To understand why hearing loss is so pervasive, it's important to first understand how hearing loss happens.
Hearing loss happens when any part of our delicate hearing system stops working properly, whether it's due to damage or deterioration. The most susceptible and common parts to break down are the microscopic stereocilia, the thousands of tiny hair cells that detect and send sound impulses to the brain.
When these tiny hair cells become injured, diseased or die naturally due to aging, the result is sensorineural hearing loss. This is by far the most common of the two types of hearing loss.
Many things can cause our hearing system to stop functioning properly. The two most common causes are:
According to a Johns Hopkins University study:
More than 30 million Americans are exposed to
dangerous levels of noise in their workplace.
Hearing loss has a significant negative impact on workplace earnings; specifically, untreated hearing loss results in lower earnings.
An estimated 1 in 5 American teens experiences some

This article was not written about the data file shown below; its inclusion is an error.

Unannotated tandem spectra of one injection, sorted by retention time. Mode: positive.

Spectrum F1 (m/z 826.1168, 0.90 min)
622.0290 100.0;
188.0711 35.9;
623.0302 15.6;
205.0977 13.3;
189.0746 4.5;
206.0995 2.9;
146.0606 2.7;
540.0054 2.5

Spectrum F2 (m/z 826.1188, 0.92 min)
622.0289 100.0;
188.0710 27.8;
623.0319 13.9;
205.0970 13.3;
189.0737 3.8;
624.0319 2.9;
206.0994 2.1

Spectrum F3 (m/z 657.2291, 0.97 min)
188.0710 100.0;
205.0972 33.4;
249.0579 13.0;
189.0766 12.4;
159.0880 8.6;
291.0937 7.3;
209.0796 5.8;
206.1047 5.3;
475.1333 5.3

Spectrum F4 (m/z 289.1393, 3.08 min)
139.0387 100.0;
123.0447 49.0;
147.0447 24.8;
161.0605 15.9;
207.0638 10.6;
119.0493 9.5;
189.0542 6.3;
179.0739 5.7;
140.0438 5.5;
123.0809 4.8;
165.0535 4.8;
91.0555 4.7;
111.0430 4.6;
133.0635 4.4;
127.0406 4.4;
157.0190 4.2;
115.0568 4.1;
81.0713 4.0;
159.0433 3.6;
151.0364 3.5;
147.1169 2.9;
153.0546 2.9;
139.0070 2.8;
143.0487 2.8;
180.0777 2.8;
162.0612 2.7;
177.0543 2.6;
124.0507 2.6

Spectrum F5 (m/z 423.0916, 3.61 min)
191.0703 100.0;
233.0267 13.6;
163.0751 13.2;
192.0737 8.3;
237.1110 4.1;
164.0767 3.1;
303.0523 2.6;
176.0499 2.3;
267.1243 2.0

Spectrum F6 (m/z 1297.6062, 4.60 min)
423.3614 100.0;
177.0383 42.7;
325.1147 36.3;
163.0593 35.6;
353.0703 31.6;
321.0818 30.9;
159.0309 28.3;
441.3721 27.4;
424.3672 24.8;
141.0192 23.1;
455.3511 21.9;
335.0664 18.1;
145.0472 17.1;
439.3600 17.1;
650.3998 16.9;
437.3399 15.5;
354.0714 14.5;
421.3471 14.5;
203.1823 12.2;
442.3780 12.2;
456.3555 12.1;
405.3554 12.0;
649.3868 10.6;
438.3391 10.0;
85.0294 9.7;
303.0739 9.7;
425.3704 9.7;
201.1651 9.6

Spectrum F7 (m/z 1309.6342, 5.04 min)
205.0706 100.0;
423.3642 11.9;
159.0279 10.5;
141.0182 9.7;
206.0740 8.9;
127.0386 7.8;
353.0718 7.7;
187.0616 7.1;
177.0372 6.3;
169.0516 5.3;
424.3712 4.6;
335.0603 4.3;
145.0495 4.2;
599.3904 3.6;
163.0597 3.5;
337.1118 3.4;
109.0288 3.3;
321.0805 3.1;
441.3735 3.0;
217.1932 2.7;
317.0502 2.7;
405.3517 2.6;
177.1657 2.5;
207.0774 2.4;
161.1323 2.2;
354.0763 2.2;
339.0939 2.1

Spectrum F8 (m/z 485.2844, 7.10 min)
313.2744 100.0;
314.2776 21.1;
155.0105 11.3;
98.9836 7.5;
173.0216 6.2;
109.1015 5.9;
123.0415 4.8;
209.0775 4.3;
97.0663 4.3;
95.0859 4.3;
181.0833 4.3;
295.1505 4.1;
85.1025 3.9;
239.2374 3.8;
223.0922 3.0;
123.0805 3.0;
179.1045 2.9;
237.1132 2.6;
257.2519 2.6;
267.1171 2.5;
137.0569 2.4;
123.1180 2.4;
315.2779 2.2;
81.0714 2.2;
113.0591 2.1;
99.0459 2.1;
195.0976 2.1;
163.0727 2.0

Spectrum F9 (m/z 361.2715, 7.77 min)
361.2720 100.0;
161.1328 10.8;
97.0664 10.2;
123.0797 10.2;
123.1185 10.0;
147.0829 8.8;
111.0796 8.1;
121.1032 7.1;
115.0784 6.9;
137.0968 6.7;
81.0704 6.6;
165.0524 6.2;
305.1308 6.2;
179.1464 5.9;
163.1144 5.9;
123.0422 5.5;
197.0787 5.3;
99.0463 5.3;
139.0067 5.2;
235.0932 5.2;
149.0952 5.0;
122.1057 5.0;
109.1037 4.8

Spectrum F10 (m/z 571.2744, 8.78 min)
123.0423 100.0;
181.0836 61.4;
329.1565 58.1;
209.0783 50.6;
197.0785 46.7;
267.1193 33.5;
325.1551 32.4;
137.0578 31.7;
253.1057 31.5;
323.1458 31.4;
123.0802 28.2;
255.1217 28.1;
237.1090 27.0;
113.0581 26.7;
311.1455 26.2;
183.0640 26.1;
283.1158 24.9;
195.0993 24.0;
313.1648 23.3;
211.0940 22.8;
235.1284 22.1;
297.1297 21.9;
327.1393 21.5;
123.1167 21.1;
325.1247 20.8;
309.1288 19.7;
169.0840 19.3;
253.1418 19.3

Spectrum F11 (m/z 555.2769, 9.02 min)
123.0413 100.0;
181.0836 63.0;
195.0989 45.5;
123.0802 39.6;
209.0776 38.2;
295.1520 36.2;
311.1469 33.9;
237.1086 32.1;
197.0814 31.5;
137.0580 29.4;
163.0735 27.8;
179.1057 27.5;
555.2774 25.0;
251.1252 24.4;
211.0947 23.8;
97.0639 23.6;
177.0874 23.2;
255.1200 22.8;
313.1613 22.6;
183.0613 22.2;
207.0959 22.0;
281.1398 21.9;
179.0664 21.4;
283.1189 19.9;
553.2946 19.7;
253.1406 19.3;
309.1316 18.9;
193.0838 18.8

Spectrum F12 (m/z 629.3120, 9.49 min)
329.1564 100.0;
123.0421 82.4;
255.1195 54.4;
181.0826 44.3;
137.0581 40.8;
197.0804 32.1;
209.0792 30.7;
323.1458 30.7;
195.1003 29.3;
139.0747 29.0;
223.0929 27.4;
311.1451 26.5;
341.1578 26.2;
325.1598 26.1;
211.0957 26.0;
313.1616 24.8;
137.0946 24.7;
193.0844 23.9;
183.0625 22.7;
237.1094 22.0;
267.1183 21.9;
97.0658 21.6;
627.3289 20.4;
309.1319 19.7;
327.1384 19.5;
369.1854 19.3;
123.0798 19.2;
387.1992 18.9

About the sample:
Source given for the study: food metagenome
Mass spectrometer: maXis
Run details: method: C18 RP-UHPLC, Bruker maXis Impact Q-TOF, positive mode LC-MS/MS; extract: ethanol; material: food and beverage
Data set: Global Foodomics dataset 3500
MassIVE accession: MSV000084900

degree of hearing loss.
80% of teens with hearing loss report that it is due to loud noise.
About 2 out of every 1,000 children in the United States are born with a detectable hearing loss in one or both ears.
Even a mild hearing loss can cause a child to miss as much as 50% of classroom discussion.
Hearing issues are the most common service-connected
disabilities among American veterans.
2.3 million veterans receive either disability compensation for service-connected hearing disabilities or are in treatment for hearing-related issues.
Half of all blast-induced injuries result in permanent hearing loss for veterans.
Do you prefer the TV or radio louder than others?
Do you have trouble understanding what's
being said unless you are directly facing the speaker?
Do you often ask others to repeat themselves?
Do you avoid social occasions, family gatherings or
group meetings where listening may be difficult?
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